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Over the past quarter century, manga, anime, and video games have surpassed their former status as nice hobbies. Not only have all three become extremely lucrative industries, they’ve now been such integrated parts of popular youth culture for long enough to have had a significant influence on a large portion of Japan’s adult population, too.

With that in mind, one of Tokyo’s most prestigious art museums has announced an upcoming exhibition that examines the way comics, animation, and games have been affected by, and in turn have affected, Japanese society over the past 25 years.

The rather straightforwardly named Manga * Anime * Games from Japan exhibition will be held at the National Art Center, located in Tokyo’s Nogizaka neighborhood. For the event, the museum will be specifically looking at works created since the death in 1989 of Osamu Tezuka, the Japanese comics pioneer known as the God of Manga.

Rather than take a chronological approach, though, the National Art Center has chosen to organize its subjects into the following eight categories, each dealing with a separate societal concept.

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1. Contemporary Heroes and Heroines places the spotlight on iconic characters of the last 25 years, and their embodiment of ideals such as friendship, justice, and the spirit of adventure.

2. “Reality” as Depicted by Technology examines the ways in which the telecommunications revolution and spread of the Internet changed the speed and scope of sharing information, through the lens of how augmented reality, robotics, and data networks feature into the world views of fictional works plus how they facilitate computer graphics and other digital productions.

3. The Fruits of a Network Society focuses on the direct connection and feedback cycle established between media creators and users through content sharing.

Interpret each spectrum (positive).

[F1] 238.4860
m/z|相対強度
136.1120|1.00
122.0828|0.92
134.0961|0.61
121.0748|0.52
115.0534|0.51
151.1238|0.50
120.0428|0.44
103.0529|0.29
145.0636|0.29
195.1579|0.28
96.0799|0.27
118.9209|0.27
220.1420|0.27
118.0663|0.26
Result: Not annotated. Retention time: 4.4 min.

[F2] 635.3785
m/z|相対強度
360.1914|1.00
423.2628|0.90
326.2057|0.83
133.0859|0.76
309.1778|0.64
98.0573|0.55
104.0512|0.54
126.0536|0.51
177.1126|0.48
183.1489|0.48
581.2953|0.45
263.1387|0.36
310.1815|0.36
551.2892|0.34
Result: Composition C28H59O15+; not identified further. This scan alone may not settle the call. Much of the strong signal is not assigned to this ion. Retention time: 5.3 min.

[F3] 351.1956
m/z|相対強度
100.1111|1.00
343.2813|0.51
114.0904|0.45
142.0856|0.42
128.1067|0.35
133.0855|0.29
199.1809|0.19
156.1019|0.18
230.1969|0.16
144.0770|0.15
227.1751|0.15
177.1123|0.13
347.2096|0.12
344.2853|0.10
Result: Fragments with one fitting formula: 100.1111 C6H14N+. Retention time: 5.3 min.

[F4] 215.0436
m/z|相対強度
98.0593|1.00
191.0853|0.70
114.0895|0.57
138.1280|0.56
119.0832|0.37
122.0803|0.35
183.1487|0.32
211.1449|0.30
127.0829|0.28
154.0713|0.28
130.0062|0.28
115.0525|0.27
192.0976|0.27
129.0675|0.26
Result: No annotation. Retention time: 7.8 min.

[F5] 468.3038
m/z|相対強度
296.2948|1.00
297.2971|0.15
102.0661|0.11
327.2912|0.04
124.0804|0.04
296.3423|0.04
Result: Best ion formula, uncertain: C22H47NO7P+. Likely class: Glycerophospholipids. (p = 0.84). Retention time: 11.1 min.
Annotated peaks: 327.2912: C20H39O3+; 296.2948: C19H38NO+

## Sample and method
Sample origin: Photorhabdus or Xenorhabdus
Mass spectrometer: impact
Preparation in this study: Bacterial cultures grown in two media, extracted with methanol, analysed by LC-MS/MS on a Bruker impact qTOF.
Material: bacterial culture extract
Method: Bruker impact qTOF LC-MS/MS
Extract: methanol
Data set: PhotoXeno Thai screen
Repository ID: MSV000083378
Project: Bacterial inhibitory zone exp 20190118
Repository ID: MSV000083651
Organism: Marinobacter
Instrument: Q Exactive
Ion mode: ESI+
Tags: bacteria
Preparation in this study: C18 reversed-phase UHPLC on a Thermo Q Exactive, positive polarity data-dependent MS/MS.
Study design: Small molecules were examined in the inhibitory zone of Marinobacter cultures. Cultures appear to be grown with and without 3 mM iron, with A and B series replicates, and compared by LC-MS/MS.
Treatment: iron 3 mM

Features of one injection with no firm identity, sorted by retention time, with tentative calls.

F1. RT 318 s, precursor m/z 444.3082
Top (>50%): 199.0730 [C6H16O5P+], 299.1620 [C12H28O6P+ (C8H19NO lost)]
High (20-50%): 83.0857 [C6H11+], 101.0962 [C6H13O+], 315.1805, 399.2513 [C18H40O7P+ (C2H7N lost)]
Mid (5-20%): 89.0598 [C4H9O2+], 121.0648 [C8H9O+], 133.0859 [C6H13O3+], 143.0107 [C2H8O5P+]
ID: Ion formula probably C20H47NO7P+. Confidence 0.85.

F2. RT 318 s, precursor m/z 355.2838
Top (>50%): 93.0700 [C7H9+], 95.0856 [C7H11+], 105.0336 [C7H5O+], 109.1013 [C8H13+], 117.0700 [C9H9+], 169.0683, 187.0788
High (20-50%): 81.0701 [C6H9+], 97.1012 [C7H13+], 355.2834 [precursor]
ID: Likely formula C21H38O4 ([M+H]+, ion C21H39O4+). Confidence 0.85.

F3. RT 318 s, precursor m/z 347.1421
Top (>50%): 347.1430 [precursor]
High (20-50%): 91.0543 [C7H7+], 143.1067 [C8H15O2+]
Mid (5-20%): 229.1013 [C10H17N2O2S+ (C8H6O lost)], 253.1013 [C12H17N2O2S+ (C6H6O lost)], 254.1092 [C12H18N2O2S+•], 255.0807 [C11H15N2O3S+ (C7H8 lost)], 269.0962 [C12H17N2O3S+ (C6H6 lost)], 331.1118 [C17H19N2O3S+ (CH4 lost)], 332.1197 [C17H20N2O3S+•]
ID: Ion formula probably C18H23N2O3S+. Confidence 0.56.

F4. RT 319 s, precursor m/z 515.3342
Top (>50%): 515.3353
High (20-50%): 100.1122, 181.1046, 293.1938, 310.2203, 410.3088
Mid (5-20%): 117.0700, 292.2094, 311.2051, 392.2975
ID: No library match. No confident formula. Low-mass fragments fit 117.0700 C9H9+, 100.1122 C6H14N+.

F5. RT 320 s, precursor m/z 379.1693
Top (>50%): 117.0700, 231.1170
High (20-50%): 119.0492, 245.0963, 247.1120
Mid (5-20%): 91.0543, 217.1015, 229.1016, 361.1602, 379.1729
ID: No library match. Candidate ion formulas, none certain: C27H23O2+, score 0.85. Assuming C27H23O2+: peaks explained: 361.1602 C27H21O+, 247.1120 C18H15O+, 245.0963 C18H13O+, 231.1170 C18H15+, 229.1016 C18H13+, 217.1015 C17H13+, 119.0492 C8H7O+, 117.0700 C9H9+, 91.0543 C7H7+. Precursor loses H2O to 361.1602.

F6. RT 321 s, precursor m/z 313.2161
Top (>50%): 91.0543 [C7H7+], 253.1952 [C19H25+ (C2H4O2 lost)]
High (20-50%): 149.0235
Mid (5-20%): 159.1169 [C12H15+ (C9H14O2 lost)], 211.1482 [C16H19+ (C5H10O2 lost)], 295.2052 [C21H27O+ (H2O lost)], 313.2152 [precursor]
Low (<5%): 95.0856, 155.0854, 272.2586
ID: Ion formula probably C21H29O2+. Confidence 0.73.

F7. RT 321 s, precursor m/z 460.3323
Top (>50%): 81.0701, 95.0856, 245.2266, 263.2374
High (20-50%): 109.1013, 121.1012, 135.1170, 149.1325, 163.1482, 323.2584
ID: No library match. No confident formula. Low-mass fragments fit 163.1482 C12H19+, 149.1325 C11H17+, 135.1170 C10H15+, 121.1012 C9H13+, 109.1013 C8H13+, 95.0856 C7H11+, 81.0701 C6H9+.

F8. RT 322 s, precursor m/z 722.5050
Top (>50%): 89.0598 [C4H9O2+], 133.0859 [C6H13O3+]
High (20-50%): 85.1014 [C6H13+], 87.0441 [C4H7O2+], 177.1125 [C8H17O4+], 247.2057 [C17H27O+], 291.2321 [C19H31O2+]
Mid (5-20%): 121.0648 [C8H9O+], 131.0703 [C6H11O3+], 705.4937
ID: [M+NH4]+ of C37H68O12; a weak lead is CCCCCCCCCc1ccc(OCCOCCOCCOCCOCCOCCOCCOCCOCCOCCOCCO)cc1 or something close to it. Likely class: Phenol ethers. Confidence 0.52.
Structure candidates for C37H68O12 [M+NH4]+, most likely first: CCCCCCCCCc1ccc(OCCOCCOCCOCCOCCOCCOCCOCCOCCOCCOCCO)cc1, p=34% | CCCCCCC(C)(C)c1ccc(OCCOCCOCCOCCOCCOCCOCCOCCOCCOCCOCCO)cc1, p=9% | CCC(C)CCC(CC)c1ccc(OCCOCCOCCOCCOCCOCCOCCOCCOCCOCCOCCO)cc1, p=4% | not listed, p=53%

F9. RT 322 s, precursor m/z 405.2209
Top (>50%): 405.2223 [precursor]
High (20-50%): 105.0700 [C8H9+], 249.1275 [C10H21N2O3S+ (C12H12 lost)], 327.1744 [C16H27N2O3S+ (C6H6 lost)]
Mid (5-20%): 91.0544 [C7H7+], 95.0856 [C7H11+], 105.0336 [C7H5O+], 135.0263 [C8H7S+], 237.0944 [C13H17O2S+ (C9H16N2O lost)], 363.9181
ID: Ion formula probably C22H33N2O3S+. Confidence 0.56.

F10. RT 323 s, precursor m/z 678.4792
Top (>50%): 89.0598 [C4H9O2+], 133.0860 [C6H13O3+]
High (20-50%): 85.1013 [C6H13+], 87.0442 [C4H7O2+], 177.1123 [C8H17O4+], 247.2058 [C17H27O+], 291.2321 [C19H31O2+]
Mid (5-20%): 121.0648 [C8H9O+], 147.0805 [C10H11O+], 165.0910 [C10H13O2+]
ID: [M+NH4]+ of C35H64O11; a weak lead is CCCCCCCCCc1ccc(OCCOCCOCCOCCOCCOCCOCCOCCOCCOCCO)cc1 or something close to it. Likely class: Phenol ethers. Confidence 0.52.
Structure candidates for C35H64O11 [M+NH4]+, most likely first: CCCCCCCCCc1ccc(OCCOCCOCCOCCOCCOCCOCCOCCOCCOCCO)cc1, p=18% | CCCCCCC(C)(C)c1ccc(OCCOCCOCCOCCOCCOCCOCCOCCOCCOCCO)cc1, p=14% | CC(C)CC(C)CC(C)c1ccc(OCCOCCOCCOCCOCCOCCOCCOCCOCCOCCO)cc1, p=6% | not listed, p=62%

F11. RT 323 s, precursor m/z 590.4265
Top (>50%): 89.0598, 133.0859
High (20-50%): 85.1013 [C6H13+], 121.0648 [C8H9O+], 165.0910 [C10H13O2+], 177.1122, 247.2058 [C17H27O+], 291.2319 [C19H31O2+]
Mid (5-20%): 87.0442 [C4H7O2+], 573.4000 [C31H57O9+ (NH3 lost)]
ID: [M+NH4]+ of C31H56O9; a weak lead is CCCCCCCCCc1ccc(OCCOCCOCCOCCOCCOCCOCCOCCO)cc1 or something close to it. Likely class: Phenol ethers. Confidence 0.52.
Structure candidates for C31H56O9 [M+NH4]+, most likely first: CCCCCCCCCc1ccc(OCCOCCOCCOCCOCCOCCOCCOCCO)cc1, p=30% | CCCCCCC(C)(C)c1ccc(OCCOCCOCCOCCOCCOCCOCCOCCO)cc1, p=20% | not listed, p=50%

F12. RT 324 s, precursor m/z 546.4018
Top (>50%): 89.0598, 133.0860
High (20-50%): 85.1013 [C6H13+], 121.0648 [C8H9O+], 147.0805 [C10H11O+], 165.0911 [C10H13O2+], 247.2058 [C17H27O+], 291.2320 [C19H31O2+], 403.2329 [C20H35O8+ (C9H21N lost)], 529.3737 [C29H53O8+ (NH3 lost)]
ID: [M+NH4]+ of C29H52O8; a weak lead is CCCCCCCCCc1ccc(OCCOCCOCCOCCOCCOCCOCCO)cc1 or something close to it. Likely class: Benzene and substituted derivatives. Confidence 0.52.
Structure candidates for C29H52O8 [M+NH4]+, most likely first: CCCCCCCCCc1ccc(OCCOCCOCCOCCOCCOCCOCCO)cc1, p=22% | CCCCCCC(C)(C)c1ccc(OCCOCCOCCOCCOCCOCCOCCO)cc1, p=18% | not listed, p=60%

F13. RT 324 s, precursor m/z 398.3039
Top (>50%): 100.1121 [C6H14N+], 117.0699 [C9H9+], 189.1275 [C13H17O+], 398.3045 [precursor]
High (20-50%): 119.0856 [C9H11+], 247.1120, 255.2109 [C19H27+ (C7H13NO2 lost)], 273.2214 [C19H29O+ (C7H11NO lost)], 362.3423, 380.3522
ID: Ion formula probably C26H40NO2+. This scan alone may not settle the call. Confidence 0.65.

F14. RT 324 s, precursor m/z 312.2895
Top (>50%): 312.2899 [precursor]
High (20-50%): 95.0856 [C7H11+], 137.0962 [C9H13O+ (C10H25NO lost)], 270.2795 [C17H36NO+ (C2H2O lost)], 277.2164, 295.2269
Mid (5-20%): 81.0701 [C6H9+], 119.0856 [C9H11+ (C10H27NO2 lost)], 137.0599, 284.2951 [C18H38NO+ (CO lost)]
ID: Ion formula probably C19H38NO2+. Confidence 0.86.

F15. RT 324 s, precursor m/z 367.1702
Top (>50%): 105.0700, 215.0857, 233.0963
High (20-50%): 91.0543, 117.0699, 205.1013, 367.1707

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4. Encounters and Gatherings: Games as “Places” highlights video gaming’s transition away from a solitary pastime to a form of group entertainment, whether through competitive or cooperative titles in which the users themselves essentially play a role in rounding out the finished product.

5. The World: A Place Where Characters Dwell deals with both characters who grow beyond the bounds of their fictional home worlds, like virtual idol Hatsune Miku, as well as real people such as professional athletes and historical figures whose existences are simulated in digital worlds.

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6. The Intersection of the Ordinary and the Extraordinary explores how mixing elements of the audience’s daily life or their accustomed surroundings can create a sense of familiarity with the fictional world, giving it the weight of reality even when the story is filled with other fantastical elements.

7. A Link to Reality takes on the subject of how real world events, such as natural disasters and terrorism, have served as the catalyst for the creation of games, anime, and particularly manga, which due to its more flexible and less asset-intensive production tends to be the quickest of the three media to react to such developments.

8. Finally, The Creators’ Handiwork shows some of the methods by which the featured works were crafted.

Manga * Anime * Games from Japan is scheduled to open on June 24 and run through August 31. Adult admission is 1,000 yen (US $8.50) at the door, while college students can get in for 500 yen. Presale tickets are discounted 200 yen, and guests under 18 are free, thereby allowing teens to put more of their allowance towards the landmark manga, anime, and games coming up in the next 25 years.

Related: Manga * Anime * Games from Japan website, National Art Center website
Sources: IT Media, National Art Center
Top image: National Art Center (1, 2) (edited by RocketNews24)
Insert images: Wikia (1, 2), Blogspot